I sleep a lot on these days like a bear does in winter. Annie and I know that we are not fit for human interaction, and my pugs are so in sync with me they curl up with me and sleep when I do. They also do healing on me, sleeping on top of me or against me, and I can feel their warm soft bodies kind of humming. My newest rescue, Laverne, a very sweet senior who is twelve and came to me in October, will climb up on my chest with her bum literally in my face so that I have to scoot her around a bit, but then I lay my head against her soft fur and I can feel the life force in her stirring the life force in me. Some days that is the only way I’m sure I am still really alive. The other pugs are on other parts of me or leaning up against me and I swear they know that I am in a bad way and use their magical healing powers that always, one way or another, see me through.
Some mornings Annie is very anxious, shaking with nerves, and I remember that this is one of the rare days we actually have to leave the house. Weeks go by that I don’t leave the house and it is usually because I have completely run out of all of the essential things for life, food, toothpaste, toilet paper, and the like. I lunge at these days, throw myself headlong into them so as to get going before I know what hit me, to just GO and run fast into the whole business before I chicken out. I tell Annie, “Here, let’s hold hands and run FAST!” and I grab her paw and we charge, once more into the breech. We always have to collapse back into the nest with the pugs for some time when we return.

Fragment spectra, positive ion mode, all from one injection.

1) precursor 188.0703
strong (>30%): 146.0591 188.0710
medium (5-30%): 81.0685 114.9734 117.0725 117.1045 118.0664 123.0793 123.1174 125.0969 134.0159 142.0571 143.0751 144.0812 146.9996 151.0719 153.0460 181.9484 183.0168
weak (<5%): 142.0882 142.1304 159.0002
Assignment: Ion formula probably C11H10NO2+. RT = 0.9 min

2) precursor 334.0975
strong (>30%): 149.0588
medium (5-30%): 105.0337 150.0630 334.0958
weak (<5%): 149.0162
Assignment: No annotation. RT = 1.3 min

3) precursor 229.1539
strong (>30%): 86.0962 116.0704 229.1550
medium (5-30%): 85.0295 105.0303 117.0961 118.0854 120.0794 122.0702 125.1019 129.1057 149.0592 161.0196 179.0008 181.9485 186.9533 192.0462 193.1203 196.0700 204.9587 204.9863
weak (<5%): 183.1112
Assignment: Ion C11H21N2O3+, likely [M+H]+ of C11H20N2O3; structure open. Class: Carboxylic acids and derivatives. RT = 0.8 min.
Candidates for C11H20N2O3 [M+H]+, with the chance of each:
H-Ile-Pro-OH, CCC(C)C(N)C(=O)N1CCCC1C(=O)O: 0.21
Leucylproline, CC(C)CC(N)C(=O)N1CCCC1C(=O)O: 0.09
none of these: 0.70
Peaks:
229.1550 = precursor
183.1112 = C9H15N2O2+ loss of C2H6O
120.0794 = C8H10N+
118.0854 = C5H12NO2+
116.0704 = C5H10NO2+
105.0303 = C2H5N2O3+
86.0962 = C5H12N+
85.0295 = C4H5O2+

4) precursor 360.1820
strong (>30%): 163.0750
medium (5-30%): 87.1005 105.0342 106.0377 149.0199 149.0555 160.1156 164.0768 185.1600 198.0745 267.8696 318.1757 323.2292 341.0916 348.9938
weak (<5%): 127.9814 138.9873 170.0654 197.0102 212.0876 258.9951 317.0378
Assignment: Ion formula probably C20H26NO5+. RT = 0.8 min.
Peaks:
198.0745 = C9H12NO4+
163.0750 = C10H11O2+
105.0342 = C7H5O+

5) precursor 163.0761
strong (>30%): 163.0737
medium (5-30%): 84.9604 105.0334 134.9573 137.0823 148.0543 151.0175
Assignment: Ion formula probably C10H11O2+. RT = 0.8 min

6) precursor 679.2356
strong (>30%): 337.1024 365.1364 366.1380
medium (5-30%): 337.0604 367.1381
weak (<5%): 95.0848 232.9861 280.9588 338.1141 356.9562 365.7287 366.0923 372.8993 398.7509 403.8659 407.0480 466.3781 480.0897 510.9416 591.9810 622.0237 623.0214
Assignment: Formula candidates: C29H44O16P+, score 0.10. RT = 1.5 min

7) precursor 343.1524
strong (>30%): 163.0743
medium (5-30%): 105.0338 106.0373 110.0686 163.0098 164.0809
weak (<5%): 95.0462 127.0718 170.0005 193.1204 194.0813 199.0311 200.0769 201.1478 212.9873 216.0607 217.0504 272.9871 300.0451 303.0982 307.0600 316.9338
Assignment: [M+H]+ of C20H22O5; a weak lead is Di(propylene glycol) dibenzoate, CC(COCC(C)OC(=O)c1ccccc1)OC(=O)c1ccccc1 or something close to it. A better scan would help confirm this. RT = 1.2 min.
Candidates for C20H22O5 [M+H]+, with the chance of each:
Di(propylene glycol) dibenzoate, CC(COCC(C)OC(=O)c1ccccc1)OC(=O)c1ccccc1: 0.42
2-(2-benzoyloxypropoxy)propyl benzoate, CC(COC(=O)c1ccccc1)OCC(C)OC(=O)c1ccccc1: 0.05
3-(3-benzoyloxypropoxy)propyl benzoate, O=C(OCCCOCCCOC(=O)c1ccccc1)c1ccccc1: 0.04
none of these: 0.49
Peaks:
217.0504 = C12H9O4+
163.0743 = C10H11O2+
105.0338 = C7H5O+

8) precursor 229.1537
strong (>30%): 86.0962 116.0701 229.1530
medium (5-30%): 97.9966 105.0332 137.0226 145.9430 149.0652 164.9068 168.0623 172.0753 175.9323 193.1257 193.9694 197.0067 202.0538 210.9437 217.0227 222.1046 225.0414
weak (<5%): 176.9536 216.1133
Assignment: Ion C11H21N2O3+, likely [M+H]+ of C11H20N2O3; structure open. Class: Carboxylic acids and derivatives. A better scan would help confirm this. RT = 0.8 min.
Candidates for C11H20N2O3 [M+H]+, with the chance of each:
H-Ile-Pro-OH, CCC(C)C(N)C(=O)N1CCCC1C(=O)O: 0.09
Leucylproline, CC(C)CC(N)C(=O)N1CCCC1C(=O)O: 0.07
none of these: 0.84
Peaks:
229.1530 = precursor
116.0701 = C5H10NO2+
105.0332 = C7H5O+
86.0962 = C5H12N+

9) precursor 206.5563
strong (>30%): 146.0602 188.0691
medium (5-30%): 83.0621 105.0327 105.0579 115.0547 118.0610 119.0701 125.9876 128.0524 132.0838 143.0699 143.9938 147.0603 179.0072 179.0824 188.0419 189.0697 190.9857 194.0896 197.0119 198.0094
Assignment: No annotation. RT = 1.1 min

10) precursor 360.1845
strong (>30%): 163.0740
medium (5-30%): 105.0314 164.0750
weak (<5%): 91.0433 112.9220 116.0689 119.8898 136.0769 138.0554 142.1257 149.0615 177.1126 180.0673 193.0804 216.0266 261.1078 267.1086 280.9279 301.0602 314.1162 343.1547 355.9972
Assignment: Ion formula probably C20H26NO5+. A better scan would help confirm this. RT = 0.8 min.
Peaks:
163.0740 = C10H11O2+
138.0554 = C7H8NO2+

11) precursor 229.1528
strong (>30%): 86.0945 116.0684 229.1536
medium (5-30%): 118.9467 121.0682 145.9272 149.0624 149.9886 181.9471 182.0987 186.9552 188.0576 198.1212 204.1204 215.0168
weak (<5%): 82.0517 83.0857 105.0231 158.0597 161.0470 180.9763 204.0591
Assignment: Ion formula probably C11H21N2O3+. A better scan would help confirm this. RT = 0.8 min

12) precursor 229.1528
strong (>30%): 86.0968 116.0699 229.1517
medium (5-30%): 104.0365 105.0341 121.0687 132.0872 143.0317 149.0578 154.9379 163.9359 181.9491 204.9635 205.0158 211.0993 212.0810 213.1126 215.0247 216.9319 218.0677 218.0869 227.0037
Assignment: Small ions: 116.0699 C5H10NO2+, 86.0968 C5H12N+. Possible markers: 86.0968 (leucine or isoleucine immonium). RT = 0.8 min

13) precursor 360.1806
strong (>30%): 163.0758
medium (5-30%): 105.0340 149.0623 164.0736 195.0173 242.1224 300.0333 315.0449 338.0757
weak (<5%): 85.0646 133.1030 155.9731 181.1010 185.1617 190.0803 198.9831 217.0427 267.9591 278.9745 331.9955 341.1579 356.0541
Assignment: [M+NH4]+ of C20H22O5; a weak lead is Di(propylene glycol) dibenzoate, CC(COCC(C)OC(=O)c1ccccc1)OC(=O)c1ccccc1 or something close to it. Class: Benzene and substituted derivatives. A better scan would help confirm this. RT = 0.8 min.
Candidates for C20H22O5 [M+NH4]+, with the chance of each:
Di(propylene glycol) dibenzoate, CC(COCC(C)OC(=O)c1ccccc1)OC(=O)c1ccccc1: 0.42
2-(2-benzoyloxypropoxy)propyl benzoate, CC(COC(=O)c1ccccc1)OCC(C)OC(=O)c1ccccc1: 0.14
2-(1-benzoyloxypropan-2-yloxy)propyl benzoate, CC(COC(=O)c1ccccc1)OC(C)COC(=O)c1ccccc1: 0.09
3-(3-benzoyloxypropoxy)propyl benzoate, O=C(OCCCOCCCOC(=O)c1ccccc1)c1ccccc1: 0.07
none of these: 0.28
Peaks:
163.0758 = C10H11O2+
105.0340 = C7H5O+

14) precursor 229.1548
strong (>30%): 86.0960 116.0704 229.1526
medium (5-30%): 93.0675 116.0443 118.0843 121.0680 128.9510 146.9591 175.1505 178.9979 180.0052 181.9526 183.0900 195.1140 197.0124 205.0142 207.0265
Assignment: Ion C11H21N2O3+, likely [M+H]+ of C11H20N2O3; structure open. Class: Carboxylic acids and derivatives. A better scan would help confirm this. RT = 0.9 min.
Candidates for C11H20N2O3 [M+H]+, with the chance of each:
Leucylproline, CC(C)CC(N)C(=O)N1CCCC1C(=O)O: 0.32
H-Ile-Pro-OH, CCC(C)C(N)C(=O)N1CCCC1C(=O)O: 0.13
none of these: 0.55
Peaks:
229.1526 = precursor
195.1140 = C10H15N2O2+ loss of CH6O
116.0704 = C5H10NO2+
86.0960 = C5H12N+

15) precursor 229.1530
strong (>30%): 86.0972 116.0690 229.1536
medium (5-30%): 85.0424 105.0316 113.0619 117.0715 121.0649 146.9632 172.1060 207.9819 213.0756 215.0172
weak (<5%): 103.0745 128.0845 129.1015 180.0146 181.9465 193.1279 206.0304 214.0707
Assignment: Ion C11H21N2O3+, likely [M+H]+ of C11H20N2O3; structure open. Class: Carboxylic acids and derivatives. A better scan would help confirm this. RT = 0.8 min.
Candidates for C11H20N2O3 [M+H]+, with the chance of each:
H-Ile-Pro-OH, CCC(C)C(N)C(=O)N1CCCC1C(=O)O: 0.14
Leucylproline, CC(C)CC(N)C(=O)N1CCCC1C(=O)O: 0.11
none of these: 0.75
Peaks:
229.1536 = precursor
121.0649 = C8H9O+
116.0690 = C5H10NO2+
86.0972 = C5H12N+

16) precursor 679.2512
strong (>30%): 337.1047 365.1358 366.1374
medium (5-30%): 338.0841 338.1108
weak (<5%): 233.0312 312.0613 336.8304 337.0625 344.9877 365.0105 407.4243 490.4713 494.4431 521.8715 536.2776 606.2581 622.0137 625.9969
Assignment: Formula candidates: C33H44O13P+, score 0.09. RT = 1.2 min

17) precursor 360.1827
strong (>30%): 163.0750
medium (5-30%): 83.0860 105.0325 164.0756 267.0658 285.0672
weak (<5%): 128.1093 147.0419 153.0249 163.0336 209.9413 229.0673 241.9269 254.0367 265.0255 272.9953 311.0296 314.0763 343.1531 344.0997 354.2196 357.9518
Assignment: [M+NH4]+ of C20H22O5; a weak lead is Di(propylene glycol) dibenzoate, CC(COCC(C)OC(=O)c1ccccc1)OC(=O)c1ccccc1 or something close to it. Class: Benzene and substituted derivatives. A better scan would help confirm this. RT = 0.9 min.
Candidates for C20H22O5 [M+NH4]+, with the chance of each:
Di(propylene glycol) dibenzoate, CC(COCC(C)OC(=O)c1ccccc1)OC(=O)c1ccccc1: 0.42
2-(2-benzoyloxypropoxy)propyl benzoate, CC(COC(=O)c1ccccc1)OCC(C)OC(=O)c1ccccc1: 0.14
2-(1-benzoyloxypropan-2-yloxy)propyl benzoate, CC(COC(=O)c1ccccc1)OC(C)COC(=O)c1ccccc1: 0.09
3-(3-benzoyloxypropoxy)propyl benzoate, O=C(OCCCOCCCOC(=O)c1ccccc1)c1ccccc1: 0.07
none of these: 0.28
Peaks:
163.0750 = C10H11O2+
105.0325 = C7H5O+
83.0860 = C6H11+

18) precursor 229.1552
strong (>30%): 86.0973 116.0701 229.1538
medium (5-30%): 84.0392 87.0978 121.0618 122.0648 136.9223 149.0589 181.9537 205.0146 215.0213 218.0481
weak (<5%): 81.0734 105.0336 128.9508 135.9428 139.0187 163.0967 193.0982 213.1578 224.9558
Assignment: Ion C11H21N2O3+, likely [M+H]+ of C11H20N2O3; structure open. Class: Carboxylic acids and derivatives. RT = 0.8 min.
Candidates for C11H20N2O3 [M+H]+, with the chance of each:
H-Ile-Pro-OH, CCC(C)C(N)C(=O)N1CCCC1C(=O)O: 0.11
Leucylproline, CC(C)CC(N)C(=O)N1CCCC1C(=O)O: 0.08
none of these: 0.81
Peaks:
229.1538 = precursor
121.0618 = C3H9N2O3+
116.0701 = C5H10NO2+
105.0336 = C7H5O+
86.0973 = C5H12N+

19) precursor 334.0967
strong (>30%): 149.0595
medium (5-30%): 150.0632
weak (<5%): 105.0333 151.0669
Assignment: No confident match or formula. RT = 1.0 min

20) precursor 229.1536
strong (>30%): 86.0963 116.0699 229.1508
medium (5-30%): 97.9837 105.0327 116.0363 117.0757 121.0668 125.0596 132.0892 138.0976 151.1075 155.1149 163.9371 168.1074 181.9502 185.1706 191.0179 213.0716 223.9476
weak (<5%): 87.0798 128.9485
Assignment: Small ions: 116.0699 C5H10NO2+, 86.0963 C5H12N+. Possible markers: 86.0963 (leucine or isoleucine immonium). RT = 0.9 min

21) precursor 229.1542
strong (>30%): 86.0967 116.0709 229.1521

Since I began to think of my bi polar disorder as a dancing bear I have begun to take comfort, somehow, in not going it alone. It is not an ugly beast, it is simply a big, somewhat clumsy partner I am going through life with. I care for her as I would a deeply loved friend, I tend her tenderly, not fighting her and calling her names. And the more aware I am toward Annie and her needs the easier it is to get through the day. We do it together. With Annie I am never alone, and in taking care of her I take better care of me.
I am getting to know Annie better each day, and plan to cultivate a very loving relationship with her. I think for those of us who have some sort of something or other that we are going to have to spend our lives with it is better to make friends with it, learn how to dance with it to the music in our head, rhythmically, and mindfully, and when we meet, in my mind’s eye, I bow gracefully and take the measure of the day by seeing how she dances, and which type of dance she needs. This is new to me but already it is making a difference.
All my life I have searched for answers, tried to figure out what I should do. Bi polar disorder is not going to go away, but, living with it need not be the nightmare it is made out to be. Challenging? Darn tootin.’ Impossible to live with? No.
We are feeling up today, Annie and I. We may do the watusi. Some days it’s a slow waltz. But every day is a dancing day. I just listen to the music in my head, walk up to Annie, put one arm around her waist and hold her paw up with my other hand, and we move around the dance floor until we can really get a feel of what this day holds. On good days she will go back into her cave for awhile, while some days I hang on to her for dear life and we dance all day. But I am not alone anymore, I have a partner for life. Now I would just give anything in the world to have a great BIG stuffed bear. I’d like that. Maybe one day I will find her.